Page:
Design–the competitive edge

Why design?  With growing access to better technology, the new competitive advantage lies in the ability to carve out  and create new markets through the fusion of business, technology and arts. Design, which functions to bring about such convergence, has emerged as the key differentiation strategy for businesses.

What is design?  Design can be understood as material and conceptual innovation, realized through the integration of arts, culture, business and technology, and experienced as beauty, value and meaning. It is therefore a misconception that design is just about look and feel and image makeover. Design embraces not only aesthetics but also market research, usability, safety, ergonomics, environmental sustainability, new technologies, logistics and consumer experience. In today’s more and more “digital economy,” design as manufactured product has evolved into design as intellectual property and cultural property, embedded in a wide economic value chain, including game development, graphic design, animation, engineering design, architecture, to name a few only.

What is the national significance of design? Governments around the world have recognized the importance of design to national competitiveness, as design drives innovation, contributes to creativity and strengthens the unique ‘branding’ of a country. Countries such as Finland, Ireland, Spain, Denmark, the United Kingdom, Thailand and South Korea have developed national design policies and championed design excellence as a key driver of national competitiveness.

Design in the Philippines—While design has been promoted as part of the Philippines’s industrial and trade landscape, there is a need to inspire a more fundamental change in the promotion and development of a pervasive design culture. It has to be accepted by the government and the private sector that the Philippines could be a leading center for contemporary design in Asean/Asia. The Philippines should attract regional and international design talents to work from the Philippines with Filipinos, nurture innovative design firms, as well as leading providers of design education, and become the launchpad for creative and innovative design into Asean and the rest of the world. As a consequence, a distinctive Philippine design and brand identity should evolve. Like Thailand, the Philippine government has to financially support design sector around the world. It’s good to be at Ambiente,  Gamescom, Maison & Objet, Bijorhca, Furniture China,  and a few other shows regularly, but the field is much larger and the Philippine presence has to be more dominant—through financial government support.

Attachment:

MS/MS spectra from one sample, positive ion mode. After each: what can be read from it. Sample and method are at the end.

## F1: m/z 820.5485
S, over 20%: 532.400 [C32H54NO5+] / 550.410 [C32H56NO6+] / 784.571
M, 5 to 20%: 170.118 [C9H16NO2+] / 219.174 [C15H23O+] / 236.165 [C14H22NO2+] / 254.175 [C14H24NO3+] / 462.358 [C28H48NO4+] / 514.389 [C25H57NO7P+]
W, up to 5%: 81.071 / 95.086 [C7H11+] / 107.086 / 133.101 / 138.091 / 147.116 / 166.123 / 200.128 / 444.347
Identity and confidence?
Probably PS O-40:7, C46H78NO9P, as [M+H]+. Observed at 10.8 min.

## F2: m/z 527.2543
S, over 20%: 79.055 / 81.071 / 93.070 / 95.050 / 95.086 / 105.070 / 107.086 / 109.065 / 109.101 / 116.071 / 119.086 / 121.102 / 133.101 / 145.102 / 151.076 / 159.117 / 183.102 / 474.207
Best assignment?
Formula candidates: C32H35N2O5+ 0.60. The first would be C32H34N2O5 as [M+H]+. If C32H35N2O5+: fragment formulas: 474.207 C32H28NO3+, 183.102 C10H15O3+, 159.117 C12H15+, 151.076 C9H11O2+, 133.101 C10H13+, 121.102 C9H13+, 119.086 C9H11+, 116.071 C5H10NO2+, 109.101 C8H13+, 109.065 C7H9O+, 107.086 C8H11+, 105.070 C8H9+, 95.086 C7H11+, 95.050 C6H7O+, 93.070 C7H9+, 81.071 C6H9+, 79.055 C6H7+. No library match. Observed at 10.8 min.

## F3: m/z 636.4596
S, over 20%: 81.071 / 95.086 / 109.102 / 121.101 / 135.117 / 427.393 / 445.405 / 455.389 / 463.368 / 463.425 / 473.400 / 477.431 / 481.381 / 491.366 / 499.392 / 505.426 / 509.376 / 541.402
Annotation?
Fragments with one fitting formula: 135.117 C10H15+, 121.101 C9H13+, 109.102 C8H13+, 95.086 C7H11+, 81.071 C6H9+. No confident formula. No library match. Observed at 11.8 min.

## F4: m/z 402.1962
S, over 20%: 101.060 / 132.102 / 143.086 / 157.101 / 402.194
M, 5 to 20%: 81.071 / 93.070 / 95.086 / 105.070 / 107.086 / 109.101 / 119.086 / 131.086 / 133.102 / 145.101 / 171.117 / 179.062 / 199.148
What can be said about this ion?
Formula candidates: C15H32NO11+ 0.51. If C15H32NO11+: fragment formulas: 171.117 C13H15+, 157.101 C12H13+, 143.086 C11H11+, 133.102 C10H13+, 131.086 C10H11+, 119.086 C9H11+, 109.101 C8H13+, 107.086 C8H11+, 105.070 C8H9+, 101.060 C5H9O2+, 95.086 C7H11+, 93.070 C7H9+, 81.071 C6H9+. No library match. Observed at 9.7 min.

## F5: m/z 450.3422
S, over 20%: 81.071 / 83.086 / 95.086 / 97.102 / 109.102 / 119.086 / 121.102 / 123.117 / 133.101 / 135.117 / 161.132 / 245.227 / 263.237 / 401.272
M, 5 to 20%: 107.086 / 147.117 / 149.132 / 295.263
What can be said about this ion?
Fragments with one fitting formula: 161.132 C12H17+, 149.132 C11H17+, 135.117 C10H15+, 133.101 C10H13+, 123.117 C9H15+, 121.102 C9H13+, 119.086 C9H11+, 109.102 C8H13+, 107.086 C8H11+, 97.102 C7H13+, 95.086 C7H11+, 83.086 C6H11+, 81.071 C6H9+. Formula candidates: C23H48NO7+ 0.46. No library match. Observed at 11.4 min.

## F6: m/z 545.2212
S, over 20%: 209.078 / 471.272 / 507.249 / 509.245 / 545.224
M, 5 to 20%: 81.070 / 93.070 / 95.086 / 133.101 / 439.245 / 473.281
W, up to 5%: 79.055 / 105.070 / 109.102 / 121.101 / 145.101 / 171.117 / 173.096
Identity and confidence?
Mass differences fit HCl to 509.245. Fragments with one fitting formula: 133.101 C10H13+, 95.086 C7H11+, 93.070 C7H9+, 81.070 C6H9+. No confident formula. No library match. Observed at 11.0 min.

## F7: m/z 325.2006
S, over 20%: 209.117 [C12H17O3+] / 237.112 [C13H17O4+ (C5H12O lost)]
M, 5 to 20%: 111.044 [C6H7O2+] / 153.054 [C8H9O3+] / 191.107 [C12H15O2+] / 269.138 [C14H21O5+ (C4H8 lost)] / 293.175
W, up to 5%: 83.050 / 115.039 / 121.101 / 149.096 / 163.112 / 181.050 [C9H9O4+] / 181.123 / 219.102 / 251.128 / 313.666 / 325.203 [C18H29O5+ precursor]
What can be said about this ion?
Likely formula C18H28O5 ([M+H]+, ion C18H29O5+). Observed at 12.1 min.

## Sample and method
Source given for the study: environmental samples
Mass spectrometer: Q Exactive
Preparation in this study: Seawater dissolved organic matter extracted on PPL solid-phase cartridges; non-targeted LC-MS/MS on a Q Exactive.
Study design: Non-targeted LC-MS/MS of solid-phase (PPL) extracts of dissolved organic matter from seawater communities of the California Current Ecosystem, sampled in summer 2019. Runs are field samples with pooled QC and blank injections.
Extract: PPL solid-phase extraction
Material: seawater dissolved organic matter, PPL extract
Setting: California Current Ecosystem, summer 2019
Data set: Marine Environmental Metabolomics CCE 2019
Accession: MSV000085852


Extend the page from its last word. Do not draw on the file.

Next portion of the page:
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A key player in the design ecosystem is the media, where journalists and various media platforms, including social media, of course, play a central role in promoting design both locally and globally.

Often the question comes up whether the Philippines has a large number of creative professionals. I promise you, the country has. Philippine creative freelancers are counted in “hundred thousands” (if not more than in a million). They are found in the following categories:

Web Development;

Software Development;

Networking and Information Systems;

Design and Multimedia

Data analytics;

Logo design;

Web design and App development;

Graphic design and
animation;

Game development;

Book and magazine design;

Art and illustration; and

Comic design.

What needs to happen?

Establishing creative/design clusters (we have some, in my view, Cebu is in the lead)

Encouraging international partnerships and cooperation in design; and

Building support structures for design/creative industries (financing, local hubs with infrastructure, etc).

Design forms part of the Business of Creativity. And that’s a big business which is still not fully recognized in this country.

Comments are welcome—contact me under [email protected]

 

 

 

 

 

 

 

Turning Points 2018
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